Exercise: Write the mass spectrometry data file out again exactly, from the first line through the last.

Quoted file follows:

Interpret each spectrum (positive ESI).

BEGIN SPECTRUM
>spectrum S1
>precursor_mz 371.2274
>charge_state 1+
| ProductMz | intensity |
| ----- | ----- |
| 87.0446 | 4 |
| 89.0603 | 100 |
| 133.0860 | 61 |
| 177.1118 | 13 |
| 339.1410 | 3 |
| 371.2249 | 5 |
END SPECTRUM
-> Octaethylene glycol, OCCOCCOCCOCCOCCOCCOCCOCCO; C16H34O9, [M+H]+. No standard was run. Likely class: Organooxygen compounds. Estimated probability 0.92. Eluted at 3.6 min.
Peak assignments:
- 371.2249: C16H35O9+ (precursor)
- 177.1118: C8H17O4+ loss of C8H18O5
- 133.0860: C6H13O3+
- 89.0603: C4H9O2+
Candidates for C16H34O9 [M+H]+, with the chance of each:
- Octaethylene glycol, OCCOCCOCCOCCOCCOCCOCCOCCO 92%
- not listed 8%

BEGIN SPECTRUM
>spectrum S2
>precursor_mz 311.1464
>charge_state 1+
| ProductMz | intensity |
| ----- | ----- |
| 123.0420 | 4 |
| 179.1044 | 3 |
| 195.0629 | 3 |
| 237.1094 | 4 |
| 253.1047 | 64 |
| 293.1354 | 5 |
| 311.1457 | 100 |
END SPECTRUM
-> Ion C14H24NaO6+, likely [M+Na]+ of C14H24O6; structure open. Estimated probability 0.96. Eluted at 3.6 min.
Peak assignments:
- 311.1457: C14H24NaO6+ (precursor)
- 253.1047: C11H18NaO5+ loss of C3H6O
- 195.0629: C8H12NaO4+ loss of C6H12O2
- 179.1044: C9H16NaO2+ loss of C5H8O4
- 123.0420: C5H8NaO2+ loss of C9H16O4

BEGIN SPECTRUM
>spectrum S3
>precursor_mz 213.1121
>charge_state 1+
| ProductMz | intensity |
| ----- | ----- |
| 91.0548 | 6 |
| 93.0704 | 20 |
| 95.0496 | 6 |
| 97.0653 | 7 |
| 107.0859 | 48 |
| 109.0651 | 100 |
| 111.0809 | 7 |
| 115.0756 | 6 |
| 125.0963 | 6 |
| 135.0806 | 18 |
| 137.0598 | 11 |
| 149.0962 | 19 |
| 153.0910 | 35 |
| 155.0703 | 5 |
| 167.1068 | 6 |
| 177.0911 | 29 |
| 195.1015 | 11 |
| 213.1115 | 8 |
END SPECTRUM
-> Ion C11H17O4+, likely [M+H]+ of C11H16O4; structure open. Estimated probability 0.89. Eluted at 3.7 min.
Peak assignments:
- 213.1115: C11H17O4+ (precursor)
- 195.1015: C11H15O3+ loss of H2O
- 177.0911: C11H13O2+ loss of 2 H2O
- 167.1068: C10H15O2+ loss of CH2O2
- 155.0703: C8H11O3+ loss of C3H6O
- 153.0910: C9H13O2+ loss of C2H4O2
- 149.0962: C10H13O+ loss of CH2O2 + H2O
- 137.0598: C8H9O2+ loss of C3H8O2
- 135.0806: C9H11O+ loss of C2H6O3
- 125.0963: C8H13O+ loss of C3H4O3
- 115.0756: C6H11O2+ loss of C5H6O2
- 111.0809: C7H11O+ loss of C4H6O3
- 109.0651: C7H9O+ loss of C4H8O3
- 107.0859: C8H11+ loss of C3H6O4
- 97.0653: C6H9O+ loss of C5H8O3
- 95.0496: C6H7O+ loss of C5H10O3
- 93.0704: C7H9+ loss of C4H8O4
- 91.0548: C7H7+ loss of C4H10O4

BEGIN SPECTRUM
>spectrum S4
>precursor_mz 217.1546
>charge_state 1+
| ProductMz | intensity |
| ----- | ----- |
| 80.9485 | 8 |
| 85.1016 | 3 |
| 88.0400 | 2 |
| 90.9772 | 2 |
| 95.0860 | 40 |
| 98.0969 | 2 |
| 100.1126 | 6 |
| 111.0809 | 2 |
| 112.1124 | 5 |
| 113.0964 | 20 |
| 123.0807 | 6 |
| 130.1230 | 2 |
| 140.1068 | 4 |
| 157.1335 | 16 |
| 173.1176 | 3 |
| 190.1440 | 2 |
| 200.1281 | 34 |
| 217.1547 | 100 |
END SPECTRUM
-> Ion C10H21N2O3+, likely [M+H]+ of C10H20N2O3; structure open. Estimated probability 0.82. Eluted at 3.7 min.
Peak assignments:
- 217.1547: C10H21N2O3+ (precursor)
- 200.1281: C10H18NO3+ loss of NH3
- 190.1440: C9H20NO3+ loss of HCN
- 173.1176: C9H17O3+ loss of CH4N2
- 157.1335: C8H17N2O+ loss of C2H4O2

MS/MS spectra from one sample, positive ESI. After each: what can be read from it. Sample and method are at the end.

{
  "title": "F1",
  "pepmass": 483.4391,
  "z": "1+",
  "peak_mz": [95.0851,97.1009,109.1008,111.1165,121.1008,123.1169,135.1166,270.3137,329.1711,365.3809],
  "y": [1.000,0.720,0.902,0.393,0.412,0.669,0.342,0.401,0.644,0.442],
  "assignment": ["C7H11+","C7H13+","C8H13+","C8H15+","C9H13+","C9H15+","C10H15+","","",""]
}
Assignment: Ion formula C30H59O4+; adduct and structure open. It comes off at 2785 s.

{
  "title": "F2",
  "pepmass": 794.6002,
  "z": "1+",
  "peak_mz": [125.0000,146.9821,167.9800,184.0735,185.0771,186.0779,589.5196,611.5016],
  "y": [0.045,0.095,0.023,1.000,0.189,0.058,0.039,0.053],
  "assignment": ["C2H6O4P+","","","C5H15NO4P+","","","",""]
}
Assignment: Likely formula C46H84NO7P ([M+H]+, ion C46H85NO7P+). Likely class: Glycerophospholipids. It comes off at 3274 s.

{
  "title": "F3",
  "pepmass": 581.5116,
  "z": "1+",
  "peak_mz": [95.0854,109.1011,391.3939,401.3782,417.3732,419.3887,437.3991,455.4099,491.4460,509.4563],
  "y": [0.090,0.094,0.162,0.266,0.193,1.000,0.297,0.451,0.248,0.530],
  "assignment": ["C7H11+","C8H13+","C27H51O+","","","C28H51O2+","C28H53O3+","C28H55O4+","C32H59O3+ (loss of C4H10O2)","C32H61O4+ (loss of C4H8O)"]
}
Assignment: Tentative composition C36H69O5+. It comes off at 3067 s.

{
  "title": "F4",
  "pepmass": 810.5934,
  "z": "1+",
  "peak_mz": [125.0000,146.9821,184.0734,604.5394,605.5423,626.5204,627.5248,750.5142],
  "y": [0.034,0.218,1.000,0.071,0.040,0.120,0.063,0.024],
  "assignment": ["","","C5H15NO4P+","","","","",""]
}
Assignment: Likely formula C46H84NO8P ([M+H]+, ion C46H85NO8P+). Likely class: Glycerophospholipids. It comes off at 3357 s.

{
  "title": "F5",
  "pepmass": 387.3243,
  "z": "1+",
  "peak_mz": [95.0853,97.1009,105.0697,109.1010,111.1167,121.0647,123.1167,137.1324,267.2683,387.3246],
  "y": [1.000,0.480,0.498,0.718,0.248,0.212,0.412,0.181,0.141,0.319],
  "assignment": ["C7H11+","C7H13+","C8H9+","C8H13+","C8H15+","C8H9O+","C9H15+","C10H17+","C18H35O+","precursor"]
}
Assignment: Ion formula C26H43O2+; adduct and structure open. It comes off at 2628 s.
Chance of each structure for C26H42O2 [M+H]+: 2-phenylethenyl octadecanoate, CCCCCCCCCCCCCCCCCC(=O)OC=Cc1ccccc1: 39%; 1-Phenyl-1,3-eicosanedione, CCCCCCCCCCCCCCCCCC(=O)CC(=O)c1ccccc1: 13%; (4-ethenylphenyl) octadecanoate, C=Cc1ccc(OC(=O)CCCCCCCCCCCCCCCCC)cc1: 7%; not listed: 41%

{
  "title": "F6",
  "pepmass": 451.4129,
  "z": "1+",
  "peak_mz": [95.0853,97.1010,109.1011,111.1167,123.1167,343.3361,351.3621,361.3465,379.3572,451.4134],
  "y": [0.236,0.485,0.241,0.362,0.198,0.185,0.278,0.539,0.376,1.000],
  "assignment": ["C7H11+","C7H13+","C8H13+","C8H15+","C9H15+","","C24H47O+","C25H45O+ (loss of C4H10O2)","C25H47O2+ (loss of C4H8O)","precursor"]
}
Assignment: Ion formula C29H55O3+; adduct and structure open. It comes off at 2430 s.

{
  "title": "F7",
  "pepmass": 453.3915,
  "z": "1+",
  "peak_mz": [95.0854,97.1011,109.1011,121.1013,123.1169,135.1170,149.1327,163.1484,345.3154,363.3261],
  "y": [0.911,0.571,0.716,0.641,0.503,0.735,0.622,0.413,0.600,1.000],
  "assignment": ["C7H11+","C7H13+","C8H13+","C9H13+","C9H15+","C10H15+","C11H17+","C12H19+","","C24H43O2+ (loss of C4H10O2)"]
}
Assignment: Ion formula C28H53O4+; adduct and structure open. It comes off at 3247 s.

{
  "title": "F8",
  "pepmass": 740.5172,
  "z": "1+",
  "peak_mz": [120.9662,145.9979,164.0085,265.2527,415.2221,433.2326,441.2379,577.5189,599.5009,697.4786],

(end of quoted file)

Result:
Interpret each spectrum (positive ESI).

BEGIN SPECTRUM
>spectrum S1
>precursor_mz 371.2274
>charge_state 1+
| ProductMz | intensity |
| ----- | ----- |
| 87.0446 | 4 |
| 89.0603 | 100 |
| 133.0860 | 61 |
| 177.1118 | 13 |
| 339.1410 | 3 |
| 371.2249 | 5 |
END SPECTRUM
-> Octaethylene glycol, OCCOCCOCCOCCOCCOCCOCCOCCO; C16H34O9, [M+H]+. No standard was run. Likely class: Organooxygen compounds. Estimated probability 0.92. Eluted at 3.6 min.
Peak assignments:
- 371.2249: C16H35O9+ (precursor)
- 177.1118: C8H17O4+ loss of C8H18O5
- 133.0860: C6H13O3+
- 89.0603: C4H9O2+
Candidates for C16H34O9 [M+H]+, with the chance of each:
- Octaethylene glycol, OCCOCCOCCOCCOCCOCCOCCOCCO 92%
- not listed 8%

BEGIN SPECTRUM
>spectrum S2
>precursor_mz 311.1464
>charge_state 1+
| ProductMz | intensity |
| ----- | ----- |
| 123.0420 | 4 |
| 179.1044 | 3 |
| 195.0629 | 3 |
| 237.1094 | 4 |
| 253.1047 | 64 |
| 293.1354 | 5 |
| 311.1457 | 100 |
END SPECTRUM
-> Ion C14H24NaO6+, likely [M+Na]+ of C14H24O6; structure open. Estimated probability 0.96. Eluted at 3.6 min.
Peak assignments:
- 311.1457: C14H24NaO6+ (precursor)
- 253.1047: C11H18NaO5+ loss of C3H6O
- 195.0629: C8H12NaO4+ loss of C6H12O2
- 179.1044: C9H16NaO2+ loss of C5H8O4
- 123.0420: C5H8NaO2+ loss of C9H16O4

BEGIN SPECTRUM
>spectrum S3
>precursor_mz 213.1121
>charge_state 1+
| ProductMz | intensity |
| ----- | ----- |
| 91.0548 | 6 |
| 93.0704 | 20 |
| 95.0496 | 6 |
| 97.0653 | 7 |
| 107.0859 | 48 |
| 109.0651 | 100 |
| 111.0809 | 7 |
| 115.0756 | 6 |
| 125.0963 | 6 |
| 135.0806 | 18 |
| 137.0598 | 11 |
| 149.0962 | 19 |
| 153.0910 | 35 |
| 155.0703 | 5 |
| 167.1068 | 6 |
| 177.0911 | 29 |
| 195.1015 | 11 |
| 213.1115 | 8 |
END SPECTRUM
-> Ion C11H17O4+, likely [M+H]+ of C11H16O4; structure open. Estimated probability 0.89. Eluted at 3.7 min.
Peak assignments:
- 213.1115: C11H17O4+ (precursor)
- 195.1015: C11H15O3+ loss of H2O
- 177.0911: C11H13O2+ loss of 2 H2O
- 167.1068: C10H15O2+ loss of CH2O2
- 155.0703: C8H11O3+ loss of C3H6O
- 153.0910: C9H13O2+ loss of C2H4O2
- 149.0962: C10H13O+ loss of CH2O2 + H2O
- 137.0598: C8H9O2+ loss of C3H8O2
- 135.0806: C9H11O+ loss of C2H6O3
- 125.0963: C8H13O+ loss of C3H4O3
- 115.0756: C6H11O2+ loss of C5H6O2
- 111.0809: C7H11O+ loss of C4H6O3
- 109.0651: C7H9O+ loss of C4H8O3
- 107.0859: C8H11+ loss of C3H6O4
- 97.0653: C6H9O+ loss of C5H8O3
- 95.0496: C6H7O+ loss of C5H10O3
- 93.0704: C7H9+ loss of C4H8O4
- 91.0548: C7H7+ loss of C4H10O4

BEGIN SPECTRUM
>spectrum S4
>precursor_mz 217.1546
>charge_state 1+
| ProductMz | intensity |
| ----- | ----- |
| 80.9485 | 8 |
| 85.1016 | 3 |
| 88.0400 | 2 |
| 90.9772 | 2 |
| 95.0860 | 40 |
| 98.0969 | 2 |
| 100.1126 | 6 |
| 111.0809 | 2 |
| 112.1124 | 5 |
| 113.0964 | 20 |
| 123.0807 | 6 |
| 130.1230 | 2 |
| 140.1068 | 4 |
| 157.1335 | 16 |
| 173.1176 | 3 |
| 190.1440 | 2 |
| 200.1281 | 34 |
| 217.1547 | 100 |
END SPECTRUM
-> Ion C10H21N2O3+, likely [M+H]+ of C10H20N2O3; structure open. Estimated probability 0.82. Eluted at 3.7 min.
Peak assignments:
- 217.1547: C10H21N2O3+ (precursor)
- 200.1281: C10H18NO3+ loss of NH3
- 190.1440: C9H20NO3+ loss of HCN
- 173.1176: C9H17O3+ loss of CH4N2
- 157.1335: C8H17N2O+ loss of C2H4O2

MS/MS spectra from one sample, positive ESI. After each: what can be read from it. Sample and method are at the end.

{
  "title": "F1",
  "pepmass": 483.4391,
  "z": "1+",
  "peak_mz": [95.0851,97.1009,109.1008,111.1165,121.1008,123.1169,135.1166,270.3137,329.1711,365.3809],
  "y": [1.000,0.720,0.902,0.393,0.412,0.669,0.342,0.401,0.644,0.442],
  "assignment": ["C7H11+","C7H13+","C8H13+","C8H15+","C9H13+","C9H15+","C10H15+","","",""]
}
Assignment: Ion formula C30H59O4+; adduct and structure open. It comes off at 2785 s.

{
  "title": "F2",
  "pepmass": 794.6002,
  "z": "1+",
  "peak_mz": [125.0000,146.9821,167.9800,184.0735,185.0771,186.0779,589.5196,611.5016],
  "y": [0.045,0.095,0.023,1.000,0.189,0.058,0.039,0.053],
  "assignment": ["C2H6O4P+","","","C5H15NO4P+","","","",""]
}
Assignment: Likely formula C46H84NO7P ([M+H]+, ion C46H85NO7P+). Likely class: Glycerophospholipids. It comes off at 3274 s.

{
  "title": "F3",
  "pepmass": 581.5116,
  "z": "1+",
  "peak_mz": [95.0854,109.1011,391.3939,401.3782,417.3732,419.3887,437.3991,455.4099,491.4460,509.4563],
  "y": [0.090,0.094,0.162,0.266,0.193,1.000,0.297,0.451,0.248,0.530],
  "assignment": ["C7H11+","C8H13+","C27H51O+","","","C28H51O2+","C28H53O3+","C28H55O4+","C32H59O3+ (loss of C4H10O2)","C32H61O4+ (loss of C4H8O)"]
}
Assignment: Tentative composition C36H69O5+. It comes off at 3067 s.

{
  "title": "F4",
  "pepmass": 810.5934,
  "z": "1+",
  "peak_mz": [125.0000,146.9821,184.0734,604.5394,605.5423,626.5204,627.5248,750.5142],
  "y": [0.034,0.218,1.000,0.071,0.040,0.120,0.063,0.024],
  "assignment": ["","","C5H15NO4P+","","","","",""]
}
Assignment: Likely formula C46H84NO8P ([M+H]+, ion C46H85NO8P+). Likely class: Glycerophospholipids. It comes off at 3357 s.

{
  "title": "F5",
  "pepmass": 387.3243,
  "z": "1+",
  "peak_mz": [95.0853,97.1009,105.0697,109.1010,111.1167,121.0647,123.1167,137.1324,267.2683,387.3246],
  "y": [1.000,0.480,0.498,0.718,0.248,0.212,0.412,0.181,0.141,0.319],
  "assignment": ["C7H11+","C7H13+","C8H9+","C8H13+","C8H15+","C8H9O+","C9H15+","C10H17+","C18H35O+","precursor"]
}
Assignment: Ion formula C26H43O2+; adduct and structure open. It comes off at 2628 s.
Chance of each structure for C26H42O2 [M+H]+: 2-phenylethenyl octadecanoate, CCCCCCCCCCCCCCCCCC(=O)OC=Cc1ccccc1: 39%; 1-Phenyl-1,3-eicosanedione, CCCCCCCCCCCCCCCCCC(=O)CC(=O)c1ccccc1: 13%; (4-ethenylphenyl) octadecanoate, C=Cc1ccc(OC(=O)CCCCCCCCCCCCCCCCC)cc1: 7%; not listed: 41%

{
  "title": "F6",
  "pepmass": 451.4129,
  "z": "1+",
  "peak_mz": [95.0853,97.1010,109.1011,111.1167,123.1167,343.3361,351.3621,361.3465,379.3572,451.4134],
  "y": [0.236,0.485,0.241,0.362,0.198,0.185,0.278,0.539,0.376,1.000],
  "assignment": ["C7H11+","C7H13+","C8H13+","C8H15+","C9H15+","","C24H47O+","C25H45O+ (loss of C4H10O2)","C25H47O2+ (loss of C4H8O)","precursor"]
}
Assignment: Ion formula C29H55O3+; adduct and structure open. It comes off at 2430 s.

{
  "title": "F7",
  "pepmass": 453.3915,
  "z": "1+",
  "peak_mz": [95.0854,97.1011,109.1011,121.1013,123.1169,135.1170,149.1327,163.1484,345.3154,363.3261],
  "y": [0.911,0.571,0.716,0.641,0.503,0.735,0.622,0.413,0.600,1.000],
  "assignment": ["C7H11+","C7H13+","C8H13+","C9H13+","C9H15+","C10H15+","C11H17+","C12H19+","","C24H43O2+ (loss of C4H10O2)"]
}
Assignment: Ion formula C28H53O4+; adduct and structure open. It comes off at 3247 s.

{
  "title": "F8",
  "pepmass": 740.5172,
  "z": "1+",
  "peak_mz": [120.9662,145.9979,164.0085,265.2527,415.2221,433.2326,441.2379,577.5189,599.5009,697.4786],